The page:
6. List of Acronyms
    (pp. xiii-xvi)

    • 1 Relevance of Regional Integration in the Greater Horn Region
      (pp. 3-24)

      The Greater Horn of Africa Region (GHR) can be said to comprise eleven countries – Burundi, Djibouti, Eritrea, Ethiopia, Kenya, Rwanda, Somalia, South Sudan, Sudan, Tanzania and Uganda. However, for the purposes of the discussions in this book, Burundi, Rwanda and Tanzania are often omitted.

      The GHR is a region engulfed by three interrelated crises. One crisis comprises the various types of devastating conflicts, including inter-state wars, civil wars and inter-communal conflicts. The second is an economic crisis manifested in widespread debilitating poverty, chronic food insecurity and frequent cycles of famine. The third crisis is the alarming rate of environmental...

    • 2 Re-conceptualizing Identity, Citizenship and Regional Integration in the Greater Horn Region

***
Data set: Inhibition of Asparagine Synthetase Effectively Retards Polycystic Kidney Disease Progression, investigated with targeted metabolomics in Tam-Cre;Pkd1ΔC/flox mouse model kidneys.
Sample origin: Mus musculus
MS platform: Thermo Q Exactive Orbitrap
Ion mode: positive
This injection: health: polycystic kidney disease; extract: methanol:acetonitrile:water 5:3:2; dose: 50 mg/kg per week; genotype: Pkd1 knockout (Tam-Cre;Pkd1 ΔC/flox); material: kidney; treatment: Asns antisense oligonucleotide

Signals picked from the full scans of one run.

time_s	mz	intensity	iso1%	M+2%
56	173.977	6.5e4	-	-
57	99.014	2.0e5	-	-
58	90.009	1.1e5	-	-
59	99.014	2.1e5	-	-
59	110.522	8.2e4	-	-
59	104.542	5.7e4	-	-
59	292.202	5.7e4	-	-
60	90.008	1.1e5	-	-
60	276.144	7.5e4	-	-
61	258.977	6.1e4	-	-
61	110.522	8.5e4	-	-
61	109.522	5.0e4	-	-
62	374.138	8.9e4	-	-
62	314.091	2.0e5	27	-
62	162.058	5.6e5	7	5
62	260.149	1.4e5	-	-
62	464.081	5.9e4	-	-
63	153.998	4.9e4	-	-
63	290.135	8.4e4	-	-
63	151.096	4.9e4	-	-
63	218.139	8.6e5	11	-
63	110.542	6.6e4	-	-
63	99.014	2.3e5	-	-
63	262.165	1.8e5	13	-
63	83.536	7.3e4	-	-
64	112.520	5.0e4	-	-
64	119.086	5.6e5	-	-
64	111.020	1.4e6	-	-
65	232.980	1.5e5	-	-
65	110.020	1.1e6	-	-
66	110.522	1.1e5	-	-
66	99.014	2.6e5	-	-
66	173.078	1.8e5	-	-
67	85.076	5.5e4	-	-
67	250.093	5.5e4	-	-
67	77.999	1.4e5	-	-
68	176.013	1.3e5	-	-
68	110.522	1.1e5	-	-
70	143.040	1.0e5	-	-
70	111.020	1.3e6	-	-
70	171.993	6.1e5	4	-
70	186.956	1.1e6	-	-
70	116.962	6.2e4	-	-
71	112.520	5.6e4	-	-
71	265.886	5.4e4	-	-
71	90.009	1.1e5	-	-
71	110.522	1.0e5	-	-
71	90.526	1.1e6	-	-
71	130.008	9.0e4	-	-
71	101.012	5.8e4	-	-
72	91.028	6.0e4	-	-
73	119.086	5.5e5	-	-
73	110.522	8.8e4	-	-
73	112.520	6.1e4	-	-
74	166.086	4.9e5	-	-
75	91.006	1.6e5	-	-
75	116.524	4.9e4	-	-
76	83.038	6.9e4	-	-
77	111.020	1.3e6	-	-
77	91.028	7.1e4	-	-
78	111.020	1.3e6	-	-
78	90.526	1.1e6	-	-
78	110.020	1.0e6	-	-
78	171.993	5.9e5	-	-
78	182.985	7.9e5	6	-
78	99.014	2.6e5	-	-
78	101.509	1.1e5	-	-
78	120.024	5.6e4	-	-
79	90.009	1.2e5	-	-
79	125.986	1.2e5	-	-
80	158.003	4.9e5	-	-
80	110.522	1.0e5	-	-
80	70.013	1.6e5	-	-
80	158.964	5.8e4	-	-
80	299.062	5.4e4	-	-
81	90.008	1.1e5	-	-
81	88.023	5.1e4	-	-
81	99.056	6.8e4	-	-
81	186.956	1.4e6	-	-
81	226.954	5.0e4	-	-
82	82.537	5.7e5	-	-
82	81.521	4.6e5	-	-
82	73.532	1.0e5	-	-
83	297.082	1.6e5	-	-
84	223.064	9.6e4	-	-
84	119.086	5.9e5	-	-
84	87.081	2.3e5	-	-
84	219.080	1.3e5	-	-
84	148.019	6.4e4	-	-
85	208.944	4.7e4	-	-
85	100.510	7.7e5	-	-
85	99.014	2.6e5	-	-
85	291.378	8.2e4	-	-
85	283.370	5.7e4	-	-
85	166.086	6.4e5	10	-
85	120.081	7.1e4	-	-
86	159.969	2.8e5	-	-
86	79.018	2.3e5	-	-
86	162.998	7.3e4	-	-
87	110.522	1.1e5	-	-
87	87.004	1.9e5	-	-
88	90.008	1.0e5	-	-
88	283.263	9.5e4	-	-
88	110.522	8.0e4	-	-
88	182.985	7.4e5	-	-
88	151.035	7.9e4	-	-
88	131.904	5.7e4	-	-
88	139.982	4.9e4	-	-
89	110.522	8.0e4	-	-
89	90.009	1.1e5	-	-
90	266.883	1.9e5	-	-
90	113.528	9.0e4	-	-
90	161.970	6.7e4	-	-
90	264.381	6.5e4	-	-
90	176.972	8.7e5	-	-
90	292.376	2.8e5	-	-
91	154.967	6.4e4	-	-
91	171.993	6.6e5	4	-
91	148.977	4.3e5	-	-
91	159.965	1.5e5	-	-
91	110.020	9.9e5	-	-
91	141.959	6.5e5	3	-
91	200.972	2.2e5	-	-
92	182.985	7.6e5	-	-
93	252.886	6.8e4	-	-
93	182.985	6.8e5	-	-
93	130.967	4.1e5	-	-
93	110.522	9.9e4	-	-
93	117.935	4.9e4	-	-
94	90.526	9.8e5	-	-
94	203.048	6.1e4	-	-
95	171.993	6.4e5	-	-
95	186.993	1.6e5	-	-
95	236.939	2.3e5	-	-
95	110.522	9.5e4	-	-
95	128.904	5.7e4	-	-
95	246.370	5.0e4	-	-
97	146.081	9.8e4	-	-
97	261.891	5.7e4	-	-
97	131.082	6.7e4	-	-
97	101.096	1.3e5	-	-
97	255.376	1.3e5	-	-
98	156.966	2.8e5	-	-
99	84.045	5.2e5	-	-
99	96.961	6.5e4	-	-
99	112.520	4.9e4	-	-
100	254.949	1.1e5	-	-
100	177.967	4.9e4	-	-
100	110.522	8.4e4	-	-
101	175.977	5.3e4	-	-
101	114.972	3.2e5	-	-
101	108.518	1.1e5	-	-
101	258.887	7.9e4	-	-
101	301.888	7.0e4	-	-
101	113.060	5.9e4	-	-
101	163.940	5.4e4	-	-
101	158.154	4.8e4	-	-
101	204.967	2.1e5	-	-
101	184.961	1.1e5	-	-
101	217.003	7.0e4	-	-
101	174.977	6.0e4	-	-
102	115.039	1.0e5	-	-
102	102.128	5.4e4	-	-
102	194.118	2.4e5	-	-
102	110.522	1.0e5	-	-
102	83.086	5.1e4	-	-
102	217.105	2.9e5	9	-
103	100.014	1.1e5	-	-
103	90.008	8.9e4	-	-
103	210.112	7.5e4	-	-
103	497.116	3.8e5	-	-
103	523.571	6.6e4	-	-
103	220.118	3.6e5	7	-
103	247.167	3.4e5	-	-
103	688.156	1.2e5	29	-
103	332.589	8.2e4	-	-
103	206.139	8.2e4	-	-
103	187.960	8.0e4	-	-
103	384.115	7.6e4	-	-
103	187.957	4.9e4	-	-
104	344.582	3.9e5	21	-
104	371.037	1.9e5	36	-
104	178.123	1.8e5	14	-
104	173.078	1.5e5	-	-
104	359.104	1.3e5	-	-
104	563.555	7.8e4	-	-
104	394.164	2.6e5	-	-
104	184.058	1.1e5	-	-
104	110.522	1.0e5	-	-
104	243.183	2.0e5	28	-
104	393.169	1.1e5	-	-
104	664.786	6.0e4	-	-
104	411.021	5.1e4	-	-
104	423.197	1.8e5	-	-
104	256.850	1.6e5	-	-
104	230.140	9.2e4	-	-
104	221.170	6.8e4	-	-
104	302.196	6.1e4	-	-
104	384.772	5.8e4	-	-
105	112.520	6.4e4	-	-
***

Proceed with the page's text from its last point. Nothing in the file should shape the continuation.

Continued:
(pp. 25-50)

      Identity is one of the most contested issues in social sciences (Brubaker and Cooper, 2000; Voros, 2006). It is also one of the profound and powerful factors behind some of the cruel conflicts in the Greater Horn of Africa region (GHR). Conflicts have been raging for several decades throughout the region that are thought to be stemming from real or imagined divisions and differences of identity. It is to be noted that the identity formation in the region is yet in the process of formation and transformation, thus both continuity and change are the defining features. This incompleteness of the...

    • 3 A Diversity Perspective on Identity, Citizenship and Regional Integration in the Greater Horn of Africa
      (pp. 51-66)

      Integration, applied to any society, means the incorporation of disparate ethnic, linguistic, and religious groups of a population into a unified whole. In other words, an integrated society is one that provides equal opportunity for all groups, so that no one group is denied access to education, employment and ownership of property by reason of their ethnicity, religion or national origin (Encarta).